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Re: [ANE-2] Antiquities Forger "Outed"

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  • Brian Roberts
    Russell, I m certain that, if he had thought it changed his thesis, George would have referenced your article on tool slippage. In fact he may have. Does
    Message 1 of 92 , Mar 31, 2008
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      Russell,

      I'm certain that, if he had thought it changed his thesis, George would have referenced your article on tool slippage. In fact he may have. Does anyone know of such a reference?

      Best,

      R. Brian Roberts
      Amateur Researcher in Biblical Archaeology

      RUSSELLGMIRKIN@... wrote:
      Jack,

      Your impressions of Athas' research are not entirely accurate. George
      Athas' book is well researched and he is a fine scholar. However, to my knowledge
      George has neither touched nor picked up the Tel Dan stele (which surely
      requires machinery to lift !). Rather, he studied it (front surfaces only)
      housed behind its plexiglass shield at the Israel Museum as have I and as have
      all other scholars since it was first put on display. The only time that it
      has emerged from behind its plexiglass in recent years was when it went on tour
      in America, and unfortunately Schniedewind et al prevented it from being
      properly scientifically examined during that rare opportunity.

      Unfortunately Athas did not have the benefit of my SJOT article on Tool
      Slippage when he wrote his book, so his book does not adequately address the
      evidence suggesting the possibility of forgery there discussed. In all fairness
      he does however raise other points suggestive of its authenticity. I
      consider the question of authenticity undecided and in fact undecidable without a
      proper scientific examination, which George also supports as desirable in
      amicable discussions on this list (or perhaps its earlier incarnation ANE). I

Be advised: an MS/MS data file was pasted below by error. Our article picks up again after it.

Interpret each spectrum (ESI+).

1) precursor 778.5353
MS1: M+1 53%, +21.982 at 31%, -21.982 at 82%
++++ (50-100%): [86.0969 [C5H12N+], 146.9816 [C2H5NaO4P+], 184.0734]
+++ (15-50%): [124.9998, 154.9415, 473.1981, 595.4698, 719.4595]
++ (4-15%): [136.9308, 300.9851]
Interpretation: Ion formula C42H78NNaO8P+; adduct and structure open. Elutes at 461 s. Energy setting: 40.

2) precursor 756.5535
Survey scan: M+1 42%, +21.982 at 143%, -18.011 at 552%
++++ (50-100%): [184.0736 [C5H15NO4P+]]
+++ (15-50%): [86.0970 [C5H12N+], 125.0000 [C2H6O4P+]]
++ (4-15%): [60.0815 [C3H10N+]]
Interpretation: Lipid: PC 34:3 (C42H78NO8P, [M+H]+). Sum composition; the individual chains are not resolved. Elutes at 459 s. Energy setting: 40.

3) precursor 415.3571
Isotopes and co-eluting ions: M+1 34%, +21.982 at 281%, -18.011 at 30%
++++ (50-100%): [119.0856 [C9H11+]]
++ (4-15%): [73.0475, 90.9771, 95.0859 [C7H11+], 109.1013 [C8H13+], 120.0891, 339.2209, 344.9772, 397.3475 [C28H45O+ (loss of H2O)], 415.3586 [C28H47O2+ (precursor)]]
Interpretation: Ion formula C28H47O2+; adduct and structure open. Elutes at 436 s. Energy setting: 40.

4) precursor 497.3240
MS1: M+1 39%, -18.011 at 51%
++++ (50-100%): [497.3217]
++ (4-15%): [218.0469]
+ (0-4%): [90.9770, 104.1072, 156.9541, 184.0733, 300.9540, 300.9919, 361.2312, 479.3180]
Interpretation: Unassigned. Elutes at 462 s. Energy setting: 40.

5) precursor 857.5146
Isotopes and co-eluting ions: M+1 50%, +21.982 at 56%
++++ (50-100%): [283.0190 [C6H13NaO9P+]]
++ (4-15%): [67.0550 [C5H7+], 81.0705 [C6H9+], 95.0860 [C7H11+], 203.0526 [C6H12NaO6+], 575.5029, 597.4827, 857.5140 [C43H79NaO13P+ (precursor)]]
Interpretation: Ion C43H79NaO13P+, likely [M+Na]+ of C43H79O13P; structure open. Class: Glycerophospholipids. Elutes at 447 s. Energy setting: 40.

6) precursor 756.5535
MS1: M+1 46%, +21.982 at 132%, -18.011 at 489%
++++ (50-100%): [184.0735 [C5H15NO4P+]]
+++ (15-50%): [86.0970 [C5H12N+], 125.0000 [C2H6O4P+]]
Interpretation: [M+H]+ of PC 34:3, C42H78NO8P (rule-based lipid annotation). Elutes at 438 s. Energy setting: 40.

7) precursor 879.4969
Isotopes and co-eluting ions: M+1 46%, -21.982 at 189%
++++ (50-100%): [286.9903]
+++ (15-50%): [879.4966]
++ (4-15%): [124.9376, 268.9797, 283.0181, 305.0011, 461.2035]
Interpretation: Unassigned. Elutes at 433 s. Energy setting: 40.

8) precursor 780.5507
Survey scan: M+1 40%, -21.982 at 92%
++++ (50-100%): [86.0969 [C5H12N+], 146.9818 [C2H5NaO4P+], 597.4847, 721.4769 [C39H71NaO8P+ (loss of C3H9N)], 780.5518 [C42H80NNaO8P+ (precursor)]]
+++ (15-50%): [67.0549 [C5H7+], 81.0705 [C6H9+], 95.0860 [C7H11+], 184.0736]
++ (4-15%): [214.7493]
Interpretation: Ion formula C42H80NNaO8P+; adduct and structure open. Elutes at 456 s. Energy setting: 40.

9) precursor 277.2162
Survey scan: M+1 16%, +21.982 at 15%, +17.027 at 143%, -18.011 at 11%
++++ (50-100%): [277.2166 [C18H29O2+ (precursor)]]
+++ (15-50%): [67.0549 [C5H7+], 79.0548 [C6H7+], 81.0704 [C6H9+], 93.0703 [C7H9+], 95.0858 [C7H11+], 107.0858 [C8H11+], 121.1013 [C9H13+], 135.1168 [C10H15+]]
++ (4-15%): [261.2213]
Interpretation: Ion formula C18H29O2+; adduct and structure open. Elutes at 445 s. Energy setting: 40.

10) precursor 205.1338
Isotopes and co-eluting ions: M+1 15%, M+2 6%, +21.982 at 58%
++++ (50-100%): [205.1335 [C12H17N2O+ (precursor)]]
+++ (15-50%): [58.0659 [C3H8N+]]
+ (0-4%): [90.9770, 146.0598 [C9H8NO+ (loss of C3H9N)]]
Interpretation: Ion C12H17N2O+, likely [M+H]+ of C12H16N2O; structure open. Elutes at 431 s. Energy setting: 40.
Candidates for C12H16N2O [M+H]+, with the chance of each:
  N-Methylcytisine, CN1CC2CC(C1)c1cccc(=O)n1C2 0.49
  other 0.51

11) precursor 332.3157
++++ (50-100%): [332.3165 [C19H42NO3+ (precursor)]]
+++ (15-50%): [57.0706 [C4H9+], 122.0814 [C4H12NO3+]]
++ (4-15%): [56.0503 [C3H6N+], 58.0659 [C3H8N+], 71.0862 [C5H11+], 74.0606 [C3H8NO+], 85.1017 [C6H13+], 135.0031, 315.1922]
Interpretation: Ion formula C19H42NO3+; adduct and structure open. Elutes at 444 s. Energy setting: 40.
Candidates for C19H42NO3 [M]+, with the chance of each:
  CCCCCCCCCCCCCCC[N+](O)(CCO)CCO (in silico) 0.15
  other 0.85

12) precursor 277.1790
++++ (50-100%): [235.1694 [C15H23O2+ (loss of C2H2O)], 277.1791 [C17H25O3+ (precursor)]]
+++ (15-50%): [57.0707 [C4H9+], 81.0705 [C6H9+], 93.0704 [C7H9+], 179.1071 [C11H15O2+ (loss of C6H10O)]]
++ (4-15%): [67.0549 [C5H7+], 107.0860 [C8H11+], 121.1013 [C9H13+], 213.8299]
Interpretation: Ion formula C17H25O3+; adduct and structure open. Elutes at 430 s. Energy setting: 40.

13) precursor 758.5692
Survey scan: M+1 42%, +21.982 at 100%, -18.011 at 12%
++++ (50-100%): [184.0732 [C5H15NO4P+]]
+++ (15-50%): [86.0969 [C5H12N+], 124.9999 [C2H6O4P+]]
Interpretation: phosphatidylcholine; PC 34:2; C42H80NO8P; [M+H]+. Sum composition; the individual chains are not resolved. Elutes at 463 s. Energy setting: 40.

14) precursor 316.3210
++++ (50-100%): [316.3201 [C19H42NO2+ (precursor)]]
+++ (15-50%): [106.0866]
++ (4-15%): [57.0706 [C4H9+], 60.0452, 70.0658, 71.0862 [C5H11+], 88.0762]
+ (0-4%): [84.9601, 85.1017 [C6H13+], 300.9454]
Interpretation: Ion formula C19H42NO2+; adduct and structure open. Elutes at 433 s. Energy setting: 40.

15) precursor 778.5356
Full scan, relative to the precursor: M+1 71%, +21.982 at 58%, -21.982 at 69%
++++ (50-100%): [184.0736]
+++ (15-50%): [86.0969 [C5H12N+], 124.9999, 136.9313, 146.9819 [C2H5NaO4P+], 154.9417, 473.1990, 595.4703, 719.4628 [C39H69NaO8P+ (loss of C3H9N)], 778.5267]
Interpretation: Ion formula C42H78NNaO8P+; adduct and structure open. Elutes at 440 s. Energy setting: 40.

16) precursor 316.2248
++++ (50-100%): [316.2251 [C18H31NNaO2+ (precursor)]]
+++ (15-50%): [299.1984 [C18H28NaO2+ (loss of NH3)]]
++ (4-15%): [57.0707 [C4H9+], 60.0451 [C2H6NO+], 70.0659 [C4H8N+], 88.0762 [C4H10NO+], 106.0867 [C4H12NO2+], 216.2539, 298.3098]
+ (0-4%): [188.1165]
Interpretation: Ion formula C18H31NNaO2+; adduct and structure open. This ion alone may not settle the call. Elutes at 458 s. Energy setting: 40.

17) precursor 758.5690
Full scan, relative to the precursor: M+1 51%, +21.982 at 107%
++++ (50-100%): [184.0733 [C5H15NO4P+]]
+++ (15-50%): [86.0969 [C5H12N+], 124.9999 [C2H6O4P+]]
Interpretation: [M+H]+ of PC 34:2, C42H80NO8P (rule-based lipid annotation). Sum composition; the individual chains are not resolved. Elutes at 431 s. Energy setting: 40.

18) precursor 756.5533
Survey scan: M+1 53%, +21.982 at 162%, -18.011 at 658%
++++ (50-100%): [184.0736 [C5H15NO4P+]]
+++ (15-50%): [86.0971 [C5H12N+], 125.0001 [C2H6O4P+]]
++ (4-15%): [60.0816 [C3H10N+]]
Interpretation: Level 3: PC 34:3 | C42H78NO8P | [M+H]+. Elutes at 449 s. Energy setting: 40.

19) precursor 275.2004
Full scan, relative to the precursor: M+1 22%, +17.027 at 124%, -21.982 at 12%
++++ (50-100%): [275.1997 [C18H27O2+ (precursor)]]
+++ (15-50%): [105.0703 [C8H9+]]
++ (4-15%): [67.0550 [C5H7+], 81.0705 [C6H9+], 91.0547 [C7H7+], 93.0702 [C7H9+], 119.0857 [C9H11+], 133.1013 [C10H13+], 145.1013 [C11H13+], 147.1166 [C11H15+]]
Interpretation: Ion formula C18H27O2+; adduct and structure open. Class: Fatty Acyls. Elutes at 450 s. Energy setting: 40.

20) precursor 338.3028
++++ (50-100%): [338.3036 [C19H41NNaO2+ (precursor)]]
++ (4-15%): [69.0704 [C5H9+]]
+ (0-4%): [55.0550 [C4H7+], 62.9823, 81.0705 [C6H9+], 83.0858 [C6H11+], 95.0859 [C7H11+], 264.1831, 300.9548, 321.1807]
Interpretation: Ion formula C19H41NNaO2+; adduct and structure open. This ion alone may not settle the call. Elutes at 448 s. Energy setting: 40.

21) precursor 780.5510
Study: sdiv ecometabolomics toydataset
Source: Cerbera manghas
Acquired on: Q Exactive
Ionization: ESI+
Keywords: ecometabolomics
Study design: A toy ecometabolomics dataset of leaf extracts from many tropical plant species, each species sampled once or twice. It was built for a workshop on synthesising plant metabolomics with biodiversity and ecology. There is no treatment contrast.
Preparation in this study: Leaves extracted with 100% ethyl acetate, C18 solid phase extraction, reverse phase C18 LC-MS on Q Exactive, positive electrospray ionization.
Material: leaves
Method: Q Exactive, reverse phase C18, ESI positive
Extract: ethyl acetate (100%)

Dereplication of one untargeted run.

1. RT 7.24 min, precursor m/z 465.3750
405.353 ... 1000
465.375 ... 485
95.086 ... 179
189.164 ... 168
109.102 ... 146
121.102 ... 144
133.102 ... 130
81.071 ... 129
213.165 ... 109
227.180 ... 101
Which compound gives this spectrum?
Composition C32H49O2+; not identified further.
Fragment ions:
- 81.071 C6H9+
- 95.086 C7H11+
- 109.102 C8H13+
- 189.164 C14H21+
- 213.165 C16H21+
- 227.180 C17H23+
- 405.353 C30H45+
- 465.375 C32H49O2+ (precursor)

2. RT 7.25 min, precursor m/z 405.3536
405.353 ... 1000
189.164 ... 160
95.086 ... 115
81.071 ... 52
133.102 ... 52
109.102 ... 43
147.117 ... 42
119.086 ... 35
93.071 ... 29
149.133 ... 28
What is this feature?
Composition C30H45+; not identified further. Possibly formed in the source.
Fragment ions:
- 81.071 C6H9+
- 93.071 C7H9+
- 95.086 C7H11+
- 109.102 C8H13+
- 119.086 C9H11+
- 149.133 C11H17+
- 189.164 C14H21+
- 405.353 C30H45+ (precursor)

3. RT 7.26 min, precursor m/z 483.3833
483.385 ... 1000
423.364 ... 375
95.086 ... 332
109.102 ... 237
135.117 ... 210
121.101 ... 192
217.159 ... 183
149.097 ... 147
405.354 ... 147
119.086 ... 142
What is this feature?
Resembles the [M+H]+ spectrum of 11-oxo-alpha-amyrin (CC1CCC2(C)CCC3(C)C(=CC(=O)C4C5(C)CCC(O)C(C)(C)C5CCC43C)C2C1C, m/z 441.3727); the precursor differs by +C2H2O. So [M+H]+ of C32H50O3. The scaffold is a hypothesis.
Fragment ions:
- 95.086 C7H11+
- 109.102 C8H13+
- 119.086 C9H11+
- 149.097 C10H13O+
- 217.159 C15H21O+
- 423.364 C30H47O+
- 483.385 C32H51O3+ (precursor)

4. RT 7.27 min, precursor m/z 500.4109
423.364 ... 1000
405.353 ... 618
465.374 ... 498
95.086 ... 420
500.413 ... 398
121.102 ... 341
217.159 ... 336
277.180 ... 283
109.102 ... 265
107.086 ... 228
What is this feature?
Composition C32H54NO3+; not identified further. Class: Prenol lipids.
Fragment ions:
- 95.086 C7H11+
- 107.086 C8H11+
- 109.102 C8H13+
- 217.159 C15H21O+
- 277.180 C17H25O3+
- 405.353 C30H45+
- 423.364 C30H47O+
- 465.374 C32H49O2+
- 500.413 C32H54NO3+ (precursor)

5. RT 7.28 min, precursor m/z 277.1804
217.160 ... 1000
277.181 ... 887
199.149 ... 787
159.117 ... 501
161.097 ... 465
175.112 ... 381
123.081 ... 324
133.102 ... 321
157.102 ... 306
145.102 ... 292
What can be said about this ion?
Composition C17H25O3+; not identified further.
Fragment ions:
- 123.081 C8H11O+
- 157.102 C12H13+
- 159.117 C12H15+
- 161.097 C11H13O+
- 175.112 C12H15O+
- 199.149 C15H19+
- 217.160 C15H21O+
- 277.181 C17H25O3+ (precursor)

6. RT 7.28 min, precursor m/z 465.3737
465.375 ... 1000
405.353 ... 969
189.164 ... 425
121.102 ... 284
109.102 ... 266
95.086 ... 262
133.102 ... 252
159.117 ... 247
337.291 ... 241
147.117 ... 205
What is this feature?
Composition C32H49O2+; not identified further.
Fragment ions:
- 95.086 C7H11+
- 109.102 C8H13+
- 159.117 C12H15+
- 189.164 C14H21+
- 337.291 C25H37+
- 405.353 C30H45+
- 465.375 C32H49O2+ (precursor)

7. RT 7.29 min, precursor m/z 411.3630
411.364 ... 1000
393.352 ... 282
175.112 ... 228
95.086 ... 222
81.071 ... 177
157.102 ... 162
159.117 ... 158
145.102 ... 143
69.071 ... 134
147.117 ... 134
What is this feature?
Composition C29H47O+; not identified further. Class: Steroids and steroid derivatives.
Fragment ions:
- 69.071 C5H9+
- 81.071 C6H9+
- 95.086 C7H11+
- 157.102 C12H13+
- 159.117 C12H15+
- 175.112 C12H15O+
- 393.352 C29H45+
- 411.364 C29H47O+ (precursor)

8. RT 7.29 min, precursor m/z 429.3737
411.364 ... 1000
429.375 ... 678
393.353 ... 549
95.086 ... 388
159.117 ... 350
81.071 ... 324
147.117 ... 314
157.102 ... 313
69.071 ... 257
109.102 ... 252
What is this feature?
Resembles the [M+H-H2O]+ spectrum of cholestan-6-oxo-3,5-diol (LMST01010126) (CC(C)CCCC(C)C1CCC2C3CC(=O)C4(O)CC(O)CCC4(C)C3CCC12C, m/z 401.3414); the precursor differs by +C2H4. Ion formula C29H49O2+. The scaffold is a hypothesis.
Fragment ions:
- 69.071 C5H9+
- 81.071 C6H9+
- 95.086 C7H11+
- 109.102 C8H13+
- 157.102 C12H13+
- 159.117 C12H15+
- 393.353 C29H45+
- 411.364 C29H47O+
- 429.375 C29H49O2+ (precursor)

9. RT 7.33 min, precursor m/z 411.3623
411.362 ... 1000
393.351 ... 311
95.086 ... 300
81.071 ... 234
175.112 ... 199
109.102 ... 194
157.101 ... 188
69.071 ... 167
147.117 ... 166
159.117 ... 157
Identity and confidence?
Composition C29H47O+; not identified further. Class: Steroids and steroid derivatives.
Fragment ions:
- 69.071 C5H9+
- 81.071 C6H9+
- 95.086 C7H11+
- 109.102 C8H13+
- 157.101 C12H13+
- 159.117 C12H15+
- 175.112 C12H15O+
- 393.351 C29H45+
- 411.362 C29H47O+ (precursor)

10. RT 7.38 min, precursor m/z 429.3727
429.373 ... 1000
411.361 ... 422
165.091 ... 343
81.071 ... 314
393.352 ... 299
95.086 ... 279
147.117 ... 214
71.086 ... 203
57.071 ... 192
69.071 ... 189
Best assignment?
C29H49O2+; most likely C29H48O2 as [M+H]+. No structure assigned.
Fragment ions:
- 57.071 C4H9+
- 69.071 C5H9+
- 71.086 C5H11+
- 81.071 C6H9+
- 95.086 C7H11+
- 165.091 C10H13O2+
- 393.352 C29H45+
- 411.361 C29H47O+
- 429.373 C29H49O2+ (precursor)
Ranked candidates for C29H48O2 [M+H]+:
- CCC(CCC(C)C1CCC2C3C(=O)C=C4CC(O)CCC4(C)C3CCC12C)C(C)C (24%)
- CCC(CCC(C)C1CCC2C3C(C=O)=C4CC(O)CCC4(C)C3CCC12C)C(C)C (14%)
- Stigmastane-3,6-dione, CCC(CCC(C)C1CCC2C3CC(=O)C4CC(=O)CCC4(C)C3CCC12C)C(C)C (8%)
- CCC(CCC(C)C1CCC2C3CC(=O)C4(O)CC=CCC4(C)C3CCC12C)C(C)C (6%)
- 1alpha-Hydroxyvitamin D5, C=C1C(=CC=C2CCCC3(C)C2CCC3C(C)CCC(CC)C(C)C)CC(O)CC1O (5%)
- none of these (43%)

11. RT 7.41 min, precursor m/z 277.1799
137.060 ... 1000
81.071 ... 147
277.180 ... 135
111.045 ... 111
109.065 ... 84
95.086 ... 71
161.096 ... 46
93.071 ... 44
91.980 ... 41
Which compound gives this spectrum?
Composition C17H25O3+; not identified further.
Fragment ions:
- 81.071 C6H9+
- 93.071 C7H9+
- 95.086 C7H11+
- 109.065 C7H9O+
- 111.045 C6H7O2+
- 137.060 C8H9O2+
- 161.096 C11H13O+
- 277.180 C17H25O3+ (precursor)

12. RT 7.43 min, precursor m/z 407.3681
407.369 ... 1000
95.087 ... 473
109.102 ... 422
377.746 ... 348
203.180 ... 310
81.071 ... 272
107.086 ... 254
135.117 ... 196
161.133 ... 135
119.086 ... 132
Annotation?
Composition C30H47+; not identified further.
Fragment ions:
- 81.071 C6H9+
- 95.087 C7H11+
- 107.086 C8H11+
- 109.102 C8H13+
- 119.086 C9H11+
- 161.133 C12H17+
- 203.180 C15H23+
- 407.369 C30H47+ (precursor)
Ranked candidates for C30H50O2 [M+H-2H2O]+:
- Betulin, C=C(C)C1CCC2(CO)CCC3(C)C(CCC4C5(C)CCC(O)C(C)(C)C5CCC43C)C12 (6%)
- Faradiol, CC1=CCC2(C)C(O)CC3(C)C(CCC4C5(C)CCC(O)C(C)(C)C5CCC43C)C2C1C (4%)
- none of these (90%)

have no desire to resurrect the discussion - those interested can find it in the
      archives and the original literature.

      Best regards,
      Russell Gmirkin




      I have George Athas' book and consider it compelling….
      Although its not written in stone (pun intended) I think he makes the
      strongest case for his arrangement. He has touched it, picked it up and
      examined it. That part is beyond my expertise and experience so I go with
      what seems to be the most cogent argument. Until someone, including George
      himself, comes up with a different scheme that is convincing, yes, I do.

      Jack Kilmon
    • Brian Roberts
      Russell, I m certain that, if he had thought it changed his thesis, George would have referenced your article on tool slippage. In fact he may have. Does
      Message 92 of 92 , Mar 31, 2008
      • 0 Attachment
        Russell,

        I'm certain that, if he had thought it changed his thesis, George would have referenced your article on tool slippage. In fact he may have. Does anyone know of such a reference?

        Best,

        R. Brian Roberts
        Amateur Researcher in Biblical Archaeology

        RUSSELLGMIRKIN@... wrote:
        Jack,

        Your impressions of Athas' research are not entirely accurate. George
        Athas' book is well researched and he is a fine scholar. However, to my knowledge
        George has neither touched nor picked up the Tel Dan stele (which surely
        requires machinery to lift !). Rather, he studied it (front surfaces only)
        housed behind its plexiglass shield at the Israel Museum as have I and as have
        all other scholars since it was first put on display. The only time that it
        has emerged from behind its plexiglass in recent years was when it went on tour
        in America, and unfortunately Schniedewind et al prevented it from being
        properly scientifically examined during that rare opportunity.

        Unfortunately Athas did not have the benefit of my SJOT article on Tool
        Slippage when he wrote his book, so his book does not adequately address the
        evidence suggesting the possibility of forgery there discussed. In all fairness
        he does however raise other points suggestive of its authenticity. I
        consider the question of authenticity undecided and in fact undecidable without a
        proper scientific examination, which George also supports as desirable in
        amicable discussions on this list (or perhaps its earlier incarnation ANE). I
        have no desire to resurrect the discussion - those interested can find it in the
        archives and the original literature.

        Best regards,
        Russell Gmirkin




        I have George Athas' book and consider it compelling….
        Although its not written in stone (pun intended) I think he makes the
        strongest case for his arrangement. He has touched it, picked it up and
        examined it. That part is beyond my expertise and experience so I go with
        what seems to be the most cogent argument. Until someone, including George
        himself, comes up with a different scheme that is convincing, yes, I do.

        Jack Kilmon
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